COMMERCIAL VOICE ACTOR $3K-$1M AN AD
You can do it on bad hair days, and it pays great. More and more top stars are lending their voice to TV and radio commercials. Robert Downey Jr. for Nissan, Morgan Freeman for Visa, Jon Hamm for Mercedes, Tim Allen for Michigan Tourism, Kevin Spacey for Honda, Lisa Kudrow for Yoplait, Queen Latifah for Pizza Hut … the list goes on and on. “The trend in terms of celebrities doing voiceover has been distinctly upward,” says Jeff Danis, president of DPN Talent, an agency that specializes in commercial voiceover work. Big names like Freeman and Allen can command more than $1 million for an ad, which usually requires only a day’s work.
But major stars account for only about 20 percent of the voices you hear in commercials. The other 80 percent — non-celebrity voice actors — don’t make nearly that kind of dough. Typically, they’ll earn scale, which works out to about $3,000 to $5,000 an ad.
Jon Hamm is the voice of Mercedes.
TV STARS $150K-$1M AN EPISODE
It used to be when movie stars did a TV show, it was seen as slumming. Now it’s considered moving on up. Just this summer, Oscar winner Halle Berry debuted on CBS’ Extant, and this fall Katherine Heigl stars on NBC’s State of Affairs, while Tea Leoni plays a better-dressed version of Hillary Clinton on CBS’ Madam Secretary. Each of these actresses is being paid $150,000 an episode, the going rate for luring big-screen names to TV (for a 22-episode season, it adds up to $3.3 million). That’s a far cry from the $15,000 to $25,000 per episode an unknown actor is offered for a series regular role. But established TV actors with virtually no big-screen experience can do very well. Jim Parsons, Johnny Galecki and Kaley Cuoco-Sweeting now will make $1 million an episode on The Big Bang Theory (up from $350,000). Then there’s Mark Harmon, who makes north of $500,000 per episode of NCIS, and Ashton Kutcher, who earns $750,000 per episode of Two and a Half Men — or about $34,000 a minute. With paychecks like that, who needs a film career?
PRIVATE CHEF $75K-$200K
Michelin-starred private chefs obviously can make more — but there are other ingredients in the salary recipe, like whether the client requires odd-hour meals or has a special diet. According to Christian Paier, owner of L.A.-based Private Chefs Inc., pairing a chef with a star or industry client can be as challenging as matchmaking: “Some of these clients spend more time with their chef than with their spouse — they travel with their chef wherever they go. It’s a very intimate thing.”
SHOWRUNNER $30K-$100K AN EPISODE
At 22 episodes a season, that adds up to $660,000 to $2.2 million a year. A select few creator-runners make considerably more, like Matthew Weiner (who got $30 million for the last three years of Mad Men).
REALITY STAR: PRACTICALLY NOTHING-$200K AN EPISODE
Sure, if you’re a member of the Duck Dynasty clan — or a Kardashian — you can make millions (like Kourtney and Kim‘s reported $40 million, three-year deal with E!, or the Robertson family’s more than $200,000 an episode deal with A&E for Dynasty). Even D-list celebs who go on Wife Swap can make decent money: $10,000 to $20,000 an episode. But for the vast majority of reality show performers — unfamous Bachelor contestants and other run-of-the mill reality hopefuls — jury duty pays better. You’re given a minimal stipend to compensate for missed wages, and that’s pretty much it. The real money in reality comes from parlaying your TV profile into something larger, the way Housewives star Bethenny Frankel managed to land that $100 million Skinnygirl deal in 2011. Mike “The Situation” Sorrentino spun six seasons on MTV’s Jersey Shore into $9 million from endorsements of products including vitamins, clothing, jewelry and sunglasses. Those deals are rare these days, but on a more modest scale, hot-ish reality stars can pick up an easy $5,000 to $10,000 just for showing up for paid “appearances” at bars and nightclubs.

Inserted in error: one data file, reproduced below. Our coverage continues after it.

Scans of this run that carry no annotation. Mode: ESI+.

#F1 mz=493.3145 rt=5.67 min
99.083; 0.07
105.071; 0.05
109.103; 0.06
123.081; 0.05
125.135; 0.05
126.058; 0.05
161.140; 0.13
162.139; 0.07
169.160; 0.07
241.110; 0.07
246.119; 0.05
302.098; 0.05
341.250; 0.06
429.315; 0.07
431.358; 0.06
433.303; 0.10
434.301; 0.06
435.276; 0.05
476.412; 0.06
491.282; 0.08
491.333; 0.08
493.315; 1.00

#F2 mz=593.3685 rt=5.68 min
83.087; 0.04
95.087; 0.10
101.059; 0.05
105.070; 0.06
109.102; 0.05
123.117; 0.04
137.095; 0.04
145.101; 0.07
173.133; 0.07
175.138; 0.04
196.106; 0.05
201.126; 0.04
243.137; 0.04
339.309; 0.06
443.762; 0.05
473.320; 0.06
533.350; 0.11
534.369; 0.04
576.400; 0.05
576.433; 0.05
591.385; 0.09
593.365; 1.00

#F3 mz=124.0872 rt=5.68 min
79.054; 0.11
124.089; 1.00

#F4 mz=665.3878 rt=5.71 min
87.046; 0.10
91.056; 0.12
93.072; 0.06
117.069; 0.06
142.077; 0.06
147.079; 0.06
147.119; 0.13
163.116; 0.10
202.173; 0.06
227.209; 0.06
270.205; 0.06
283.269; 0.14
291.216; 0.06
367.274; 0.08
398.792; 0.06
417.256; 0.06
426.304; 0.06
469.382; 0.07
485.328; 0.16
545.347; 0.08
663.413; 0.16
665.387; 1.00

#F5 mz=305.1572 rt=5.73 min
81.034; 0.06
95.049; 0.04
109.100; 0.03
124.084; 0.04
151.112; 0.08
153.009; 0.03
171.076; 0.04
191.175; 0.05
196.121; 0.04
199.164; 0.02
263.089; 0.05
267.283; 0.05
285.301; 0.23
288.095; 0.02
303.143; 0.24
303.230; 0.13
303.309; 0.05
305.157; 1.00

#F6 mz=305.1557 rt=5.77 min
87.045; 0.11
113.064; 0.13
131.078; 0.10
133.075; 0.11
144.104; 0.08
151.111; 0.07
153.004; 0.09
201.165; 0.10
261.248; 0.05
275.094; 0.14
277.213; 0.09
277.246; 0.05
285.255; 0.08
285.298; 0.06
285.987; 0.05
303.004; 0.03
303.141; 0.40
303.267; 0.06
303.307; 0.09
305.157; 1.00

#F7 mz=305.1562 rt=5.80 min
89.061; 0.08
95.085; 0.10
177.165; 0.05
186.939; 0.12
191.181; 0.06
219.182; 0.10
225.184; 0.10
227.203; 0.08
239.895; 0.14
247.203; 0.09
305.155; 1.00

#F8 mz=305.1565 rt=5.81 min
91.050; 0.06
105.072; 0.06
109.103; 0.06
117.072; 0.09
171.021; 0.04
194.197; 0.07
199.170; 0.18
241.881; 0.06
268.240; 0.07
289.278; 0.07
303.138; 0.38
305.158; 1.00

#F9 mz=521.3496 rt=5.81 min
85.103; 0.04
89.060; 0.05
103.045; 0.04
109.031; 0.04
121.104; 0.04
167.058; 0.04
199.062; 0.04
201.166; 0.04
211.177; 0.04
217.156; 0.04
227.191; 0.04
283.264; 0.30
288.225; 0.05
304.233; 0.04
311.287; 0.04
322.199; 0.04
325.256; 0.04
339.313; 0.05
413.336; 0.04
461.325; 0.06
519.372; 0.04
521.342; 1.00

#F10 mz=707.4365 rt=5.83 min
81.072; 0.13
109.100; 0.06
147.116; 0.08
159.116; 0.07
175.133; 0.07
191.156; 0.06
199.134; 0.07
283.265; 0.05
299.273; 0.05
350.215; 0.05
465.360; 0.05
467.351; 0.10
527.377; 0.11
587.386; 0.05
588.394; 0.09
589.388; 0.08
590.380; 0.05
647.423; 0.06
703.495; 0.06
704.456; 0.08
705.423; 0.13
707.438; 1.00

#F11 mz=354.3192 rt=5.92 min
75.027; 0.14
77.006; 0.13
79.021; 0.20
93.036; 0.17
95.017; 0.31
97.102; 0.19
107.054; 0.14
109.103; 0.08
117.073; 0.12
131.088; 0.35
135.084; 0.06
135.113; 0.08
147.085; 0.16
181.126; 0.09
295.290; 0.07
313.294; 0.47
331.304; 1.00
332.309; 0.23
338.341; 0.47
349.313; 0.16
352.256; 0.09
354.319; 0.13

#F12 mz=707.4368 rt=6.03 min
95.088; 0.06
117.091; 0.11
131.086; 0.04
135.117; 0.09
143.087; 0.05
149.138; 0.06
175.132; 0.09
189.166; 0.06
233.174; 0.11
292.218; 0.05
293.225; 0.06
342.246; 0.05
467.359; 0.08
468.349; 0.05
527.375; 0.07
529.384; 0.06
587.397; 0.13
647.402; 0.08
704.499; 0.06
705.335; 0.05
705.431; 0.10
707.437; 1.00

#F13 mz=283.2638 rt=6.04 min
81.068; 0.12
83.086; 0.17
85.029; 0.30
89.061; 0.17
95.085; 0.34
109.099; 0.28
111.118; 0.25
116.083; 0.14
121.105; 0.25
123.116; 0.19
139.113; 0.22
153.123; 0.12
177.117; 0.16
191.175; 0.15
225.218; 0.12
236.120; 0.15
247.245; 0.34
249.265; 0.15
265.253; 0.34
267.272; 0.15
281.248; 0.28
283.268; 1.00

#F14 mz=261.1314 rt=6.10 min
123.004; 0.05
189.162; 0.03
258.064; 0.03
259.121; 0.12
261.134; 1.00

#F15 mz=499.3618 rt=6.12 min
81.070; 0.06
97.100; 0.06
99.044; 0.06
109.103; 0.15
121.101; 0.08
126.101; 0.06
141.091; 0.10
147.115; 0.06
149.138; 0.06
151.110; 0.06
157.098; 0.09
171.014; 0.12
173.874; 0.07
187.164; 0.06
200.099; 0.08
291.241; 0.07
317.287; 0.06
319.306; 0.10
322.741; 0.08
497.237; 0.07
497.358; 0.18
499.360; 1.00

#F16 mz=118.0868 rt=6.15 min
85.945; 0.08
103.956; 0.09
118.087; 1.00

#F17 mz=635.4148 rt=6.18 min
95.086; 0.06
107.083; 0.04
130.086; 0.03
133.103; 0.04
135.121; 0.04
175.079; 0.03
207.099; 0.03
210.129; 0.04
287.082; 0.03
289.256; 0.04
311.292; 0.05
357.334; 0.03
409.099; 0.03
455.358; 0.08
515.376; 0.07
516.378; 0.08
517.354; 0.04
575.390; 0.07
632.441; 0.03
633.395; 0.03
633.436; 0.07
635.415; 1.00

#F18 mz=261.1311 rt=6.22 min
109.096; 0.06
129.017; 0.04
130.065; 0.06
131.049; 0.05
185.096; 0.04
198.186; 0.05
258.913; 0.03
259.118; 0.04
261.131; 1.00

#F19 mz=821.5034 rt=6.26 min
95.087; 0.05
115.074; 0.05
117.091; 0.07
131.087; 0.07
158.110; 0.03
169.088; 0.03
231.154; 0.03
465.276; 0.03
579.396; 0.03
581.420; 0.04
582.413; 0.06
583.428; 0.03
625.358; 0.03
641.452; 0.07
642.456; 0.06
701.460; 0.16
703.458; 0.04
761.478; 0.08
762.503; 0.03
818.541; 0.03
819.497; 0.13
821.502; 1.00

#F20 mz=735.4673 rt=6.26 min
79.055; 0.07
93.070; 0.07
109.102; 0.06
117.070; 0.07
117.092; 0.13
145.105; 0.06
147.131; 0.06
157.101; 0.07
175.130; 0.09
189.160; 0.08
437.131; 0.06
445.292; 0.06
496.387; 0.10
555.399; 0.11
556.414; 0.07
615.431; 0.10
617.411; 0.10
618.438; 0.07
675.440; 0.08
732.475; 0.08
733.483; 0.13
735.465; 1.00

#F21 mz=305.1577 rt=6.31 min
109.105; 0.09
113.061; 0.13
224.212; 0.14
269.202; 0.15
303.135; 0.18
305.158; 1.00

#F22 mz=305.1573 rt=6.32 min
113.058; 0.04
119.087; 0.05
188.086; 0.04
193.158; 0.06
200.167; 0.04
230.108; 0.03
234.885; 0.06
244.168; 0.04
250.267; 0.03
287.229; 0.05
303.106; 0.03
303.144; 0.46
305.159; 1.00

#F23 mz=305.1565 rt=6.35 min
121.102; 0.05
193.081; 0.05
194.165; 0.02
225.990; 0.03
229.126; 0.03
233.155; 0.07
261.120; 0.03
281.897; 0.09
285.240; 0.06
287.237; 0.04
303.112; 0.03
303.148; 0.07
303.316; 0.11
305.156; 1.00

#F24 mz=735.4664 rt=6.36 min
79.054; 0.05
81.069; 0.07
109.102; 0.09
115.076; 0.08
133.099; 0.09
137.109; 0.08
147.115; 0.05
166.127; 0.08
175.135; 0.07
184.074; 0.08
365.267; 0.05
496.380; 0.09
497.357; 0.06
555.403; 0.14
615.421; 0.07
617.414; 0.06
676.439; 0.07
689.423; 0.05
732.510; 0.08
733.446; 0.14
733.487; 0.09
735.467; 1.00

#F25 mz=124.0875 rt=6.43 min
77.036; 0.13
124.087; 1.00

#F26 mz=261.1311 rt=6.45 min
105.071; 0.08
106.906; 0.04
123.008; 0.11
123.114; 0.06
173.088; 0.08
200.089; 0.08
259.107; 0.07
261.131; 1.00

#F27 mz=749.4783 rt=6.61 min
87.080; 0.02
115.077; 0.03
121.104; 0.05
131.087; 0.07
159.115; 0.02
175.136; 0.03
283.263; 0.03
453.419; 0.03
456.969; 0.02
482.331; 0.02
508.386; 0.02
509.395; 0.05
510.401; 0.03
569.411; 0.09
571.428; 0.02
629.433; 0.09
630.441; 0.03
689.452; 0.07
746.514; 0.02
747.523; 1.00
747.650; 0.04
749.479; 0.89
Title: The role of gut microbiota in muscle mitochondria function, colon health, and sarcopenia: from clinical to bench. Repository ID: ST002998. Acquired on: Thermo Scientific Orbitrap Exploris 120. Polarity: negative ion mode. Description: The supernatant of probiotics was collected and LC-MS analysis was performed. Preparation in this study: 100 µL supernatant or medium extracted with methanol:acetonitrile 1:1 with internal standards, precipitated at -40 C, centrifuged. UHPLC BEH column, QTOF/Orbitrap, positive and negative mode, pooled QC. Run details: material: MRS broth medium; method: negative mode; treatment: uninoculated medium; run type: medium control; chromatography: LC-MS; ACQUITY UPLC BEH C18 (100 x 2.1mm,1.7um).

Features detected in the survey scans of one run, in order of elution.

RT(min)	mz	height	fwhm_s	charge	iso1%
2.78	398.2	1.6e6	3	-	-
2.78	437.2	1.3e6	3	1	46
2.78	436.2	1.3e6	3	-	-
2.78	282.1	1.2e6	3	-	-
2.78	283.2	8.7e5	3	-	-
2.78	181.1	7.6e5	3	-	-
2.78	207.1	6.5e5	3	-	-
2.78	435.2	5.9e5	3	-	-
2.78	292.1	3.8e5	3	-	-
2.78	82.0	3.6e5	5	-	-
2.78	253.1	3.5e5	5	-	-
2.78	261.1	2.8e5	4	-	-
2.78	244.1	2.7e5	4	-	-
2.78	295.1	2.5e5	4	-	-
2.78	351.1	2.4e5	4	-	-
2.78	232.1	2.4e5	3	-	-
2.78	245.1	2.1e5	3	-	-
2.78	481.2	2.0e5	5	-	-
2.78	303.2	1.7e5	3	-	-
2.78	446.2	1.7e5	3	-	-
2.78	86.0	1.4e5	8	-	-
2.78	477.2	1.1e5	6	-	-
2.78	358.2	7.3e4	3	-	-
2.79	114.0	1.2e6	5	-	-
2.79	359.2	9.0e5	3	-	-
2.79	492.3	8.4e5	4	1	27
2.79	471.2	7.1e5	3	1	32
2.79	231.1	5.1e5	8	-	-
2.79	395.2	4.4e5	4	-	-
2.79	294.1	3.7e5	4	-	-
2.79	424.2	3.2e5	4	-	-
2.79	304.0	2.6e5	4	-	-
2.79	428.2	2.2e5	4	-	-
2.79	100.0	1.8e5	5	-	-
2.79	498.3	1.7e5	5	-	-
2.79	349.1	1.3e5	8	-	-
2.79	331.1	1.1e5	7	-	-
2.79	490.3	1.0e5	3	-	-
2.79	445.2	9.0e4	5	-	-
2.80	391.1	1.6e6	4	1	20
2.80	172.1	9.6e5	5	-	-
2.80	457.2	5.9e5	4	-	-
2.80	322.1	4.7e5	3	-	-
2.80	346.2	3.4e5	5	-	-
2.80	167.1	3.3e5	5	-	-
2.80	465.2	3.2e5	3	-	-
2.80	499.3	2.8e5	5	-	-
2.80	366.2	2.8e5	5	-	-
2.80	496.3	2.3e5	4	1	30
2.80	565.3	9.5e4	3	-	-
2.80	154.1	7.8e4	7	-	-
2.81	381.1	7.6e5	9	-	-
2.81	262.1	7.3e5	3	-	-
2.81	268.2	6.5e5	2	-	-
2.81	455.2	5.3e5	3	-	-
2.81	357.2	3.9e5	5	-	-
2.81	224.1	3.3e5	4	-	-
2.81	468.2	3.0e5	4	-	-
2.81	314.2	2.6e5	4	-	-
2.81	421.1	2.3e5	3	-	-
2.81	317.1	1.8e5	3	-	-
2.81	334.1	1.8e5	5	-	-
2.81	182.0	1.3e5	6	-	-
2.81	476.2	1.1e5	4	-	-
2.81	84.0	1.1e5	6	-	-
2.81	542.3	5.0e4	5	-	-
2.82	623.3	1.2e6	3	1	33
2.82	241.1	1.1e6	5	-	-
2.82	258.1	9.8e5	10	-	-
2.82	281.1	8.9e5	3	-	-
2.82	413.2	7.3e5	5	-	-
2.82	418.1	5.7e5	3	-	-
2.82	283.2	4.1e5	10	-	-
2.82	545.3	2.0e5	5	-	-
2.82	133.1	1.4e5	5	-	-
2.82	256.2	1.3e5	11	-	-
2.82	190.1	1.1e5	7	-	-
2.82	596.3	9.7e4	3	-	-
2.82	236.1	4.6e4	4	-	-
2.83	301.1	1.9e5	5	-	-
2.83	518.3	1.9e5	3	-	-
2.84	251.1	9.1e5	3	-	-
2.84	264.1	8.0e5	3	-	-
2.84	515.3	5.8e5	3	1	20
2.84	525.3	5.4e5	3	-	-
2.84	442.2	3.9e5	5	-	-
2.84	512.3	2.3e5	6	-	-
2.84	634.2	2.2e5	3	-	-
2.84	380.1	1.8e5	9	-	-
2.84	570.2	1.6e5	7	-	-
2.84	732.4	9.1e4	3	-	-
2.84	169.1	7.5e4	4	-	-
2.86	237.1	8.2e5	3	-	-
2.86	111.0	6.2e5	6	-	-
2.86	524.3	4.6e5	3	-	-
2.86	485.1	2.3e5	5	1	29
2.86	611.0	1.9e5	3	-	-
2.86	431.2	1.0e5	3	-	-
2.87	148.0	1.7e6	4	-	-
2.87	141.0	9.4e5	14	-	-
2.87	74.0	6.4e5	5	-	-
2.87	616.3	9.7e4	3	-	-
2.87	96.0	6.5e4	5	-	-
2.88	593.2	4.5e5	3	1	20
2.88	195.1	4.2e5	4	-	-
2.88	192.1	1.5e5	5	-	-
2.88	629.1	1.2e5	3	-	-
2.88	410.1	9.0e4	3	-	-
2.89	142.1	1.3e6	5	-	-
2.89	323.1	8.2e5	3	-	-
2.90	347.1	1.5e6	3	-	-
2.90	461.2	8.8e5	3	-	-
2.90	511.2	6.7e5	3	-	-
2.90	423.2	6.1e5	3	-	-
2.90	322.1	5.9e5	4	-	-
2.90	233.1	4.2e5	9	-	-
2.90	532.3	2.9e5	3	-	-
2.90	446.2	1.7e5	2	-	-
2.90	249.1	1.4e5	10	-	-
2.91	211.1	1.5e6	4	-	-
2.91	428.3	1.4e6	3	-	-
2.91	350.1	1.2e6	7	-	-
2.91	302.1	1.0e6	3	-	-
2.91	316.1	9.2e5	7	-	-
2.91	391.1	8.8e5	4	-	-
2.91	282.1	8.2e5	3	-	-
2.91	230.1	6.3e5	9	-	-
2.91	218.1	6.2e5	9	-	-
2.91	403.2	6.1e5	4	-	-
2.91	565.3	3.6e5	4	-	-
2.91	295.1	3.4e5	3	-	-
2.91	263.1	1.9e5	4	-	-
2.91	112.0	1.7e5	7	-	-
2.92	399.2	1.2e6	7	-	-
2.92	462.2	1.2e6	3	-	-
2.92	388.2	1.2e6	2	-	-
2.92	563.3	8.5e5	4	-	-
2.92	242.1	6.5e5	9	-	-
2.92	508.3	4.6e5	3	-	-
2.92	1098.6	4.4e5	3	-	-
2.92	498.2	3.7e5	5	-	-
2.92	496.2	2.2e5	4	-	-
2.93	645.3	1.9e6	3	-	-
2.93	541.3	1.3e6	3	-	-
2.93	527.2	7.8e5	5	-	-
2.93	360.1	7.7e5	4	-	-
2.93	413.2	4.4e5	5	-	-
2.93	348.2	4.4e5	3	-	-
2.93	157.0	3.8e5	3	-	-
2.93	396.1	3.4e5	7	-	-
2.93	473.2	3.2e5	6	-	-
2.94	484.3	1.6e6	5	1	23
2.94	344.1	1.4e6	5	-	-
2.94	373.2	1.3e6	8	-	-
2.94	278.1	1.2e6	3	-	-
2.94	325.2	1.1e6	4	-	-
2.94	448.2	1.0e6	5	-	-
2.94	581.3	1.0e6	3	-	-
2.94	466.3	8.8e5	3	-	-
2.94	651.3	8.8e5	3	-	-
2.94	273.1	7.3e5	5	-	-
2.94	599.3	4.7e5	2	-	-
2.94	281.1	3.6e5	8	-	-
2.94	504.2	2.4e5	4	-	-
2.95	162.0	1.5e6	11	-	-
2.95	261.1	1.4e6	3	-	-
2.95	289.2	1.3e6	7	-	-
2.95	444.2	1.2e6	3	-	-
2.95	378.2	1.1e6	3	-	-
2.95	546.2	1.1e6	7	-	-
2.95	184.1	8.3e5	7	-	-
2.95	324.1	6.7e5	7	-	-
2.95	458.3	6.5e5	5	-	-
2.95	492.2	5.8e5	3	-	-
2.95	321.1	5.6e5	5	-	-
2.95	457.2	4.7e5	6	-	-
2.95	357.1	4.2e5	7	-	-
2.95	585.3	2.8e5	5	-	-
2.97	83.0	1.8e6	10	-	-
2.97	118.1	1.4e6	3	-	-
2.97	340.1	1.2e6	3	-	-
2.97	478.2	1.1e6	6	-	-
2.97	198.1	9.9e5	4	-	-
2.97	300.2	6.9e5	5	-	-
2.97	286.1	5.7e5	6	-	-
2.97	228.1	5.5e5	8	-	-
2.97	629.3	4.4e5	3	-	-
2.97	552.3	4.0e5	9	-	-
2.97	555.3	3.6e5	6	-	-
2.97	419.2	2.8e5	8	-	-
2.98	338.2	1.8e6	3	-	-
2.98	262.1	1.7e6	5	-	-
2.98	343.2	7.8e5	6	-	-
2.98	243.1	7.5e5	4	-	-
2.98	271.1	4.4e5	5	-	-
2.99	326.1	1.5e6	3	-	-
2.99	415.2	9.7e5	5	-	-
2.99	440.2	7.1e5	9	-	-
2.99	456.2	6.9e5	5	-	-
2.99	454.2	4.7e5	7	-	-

FILM WRITER $100K-$1M A DRAFT
Feature film writers’ incomes continue to slide. According to the WGA West, screenwriters in Hollywood earned a combined total of $331 million last year, down nearly 25 percent from 2009. But some of them are doing pretty well. A screenwriter who sells a draft to a major studio can earn about $100,000, and a hot writer can score $1 million or more. Super scribes such as Alex Kurtzman, Roberto Orci and Simon Kinberg pull in as much as $5 million annually in writers’ fees (more when you add in residuals and producing earnings), while other top screenwriters earn closer to $2 million.
TV WRITER $3K-$6K A WEEK
In a gloomy Hollywood climate, the WGA says things are looking relatively bright for TV writers, who took in a combined total of $668.5 million last year, down just 6.2 percent from 2012. And TV residuals are booming: Last year, WGA members received $233.7 million in TV residuals, up 55 percent since 2012. Most staff writers work on 20-week contracts, at a rate of about $3,800 a week, though more senior writers earn about $6,000 a week. But the real money is in writing an entire episode on one’s own. That pays $24,788 a script, and considerably more if you create your own series (see “Showrunner”).
BELOW THE LINE: The A to Z of Industry Pay
ANIMATION DIRECTOR $200K
ART DIRECTOR $134K
ASSISTANT ART DIRECTOR $101K
AWARDS SHOW PRODUCER $300K
BEST BOY $92K
BODY DOUBLE $33K
BOOM MIC OPERATOR $87K
CAMERA OPERATOR $96K
COSTUME DEPT. SUPERVISOR $91K
CRAFT SERVICES FOREPERSON $74K
DOG HANDLER $54K
DIALECT COACH $125K
FIRE SAFETY ADVISER $73K
FIRST ASSISTANT DIRECTOR $192K
FOLEY ARTIST $88K
GARDENER (STUDIO) $50K
HAIRSTYLIST TRAINEE $66K
LIGHTING TECHNICIAN (ENTRY-LEVEL) $53K
LOCATION MANAGER $112K
MAKEUP ARTIST $100K
MODEL BUILDER $68K
MUSIC MIXER $111K
NOVELIZATION WRITER $12,500 per book
PAYROLL ACCOUNTANT $66K
PERSONAL ASSISTANT FOR A CELEBRITY $80K
PROJECTIONIST (STUDIO) $72K
PROP MASTER $59K
PUBLICIST (STUDIO) $93K
SCENIC ARTIST $81K
SCRIPT SUPERVISOR $62K
SET DECORATOR $104K
SOUND EFFECTS EDITOR $88K
TEACHER (ON-SET) $88K
TRAILER EDITOR $81K
WIGMAKER, CLASS 1 $59K
WIGMAKER, CLASS 2 $69K
WILD ANIMAL TRAINER $75K
Sign up for THR news straight to your inbox every day
Academy Museum of Motion Pictures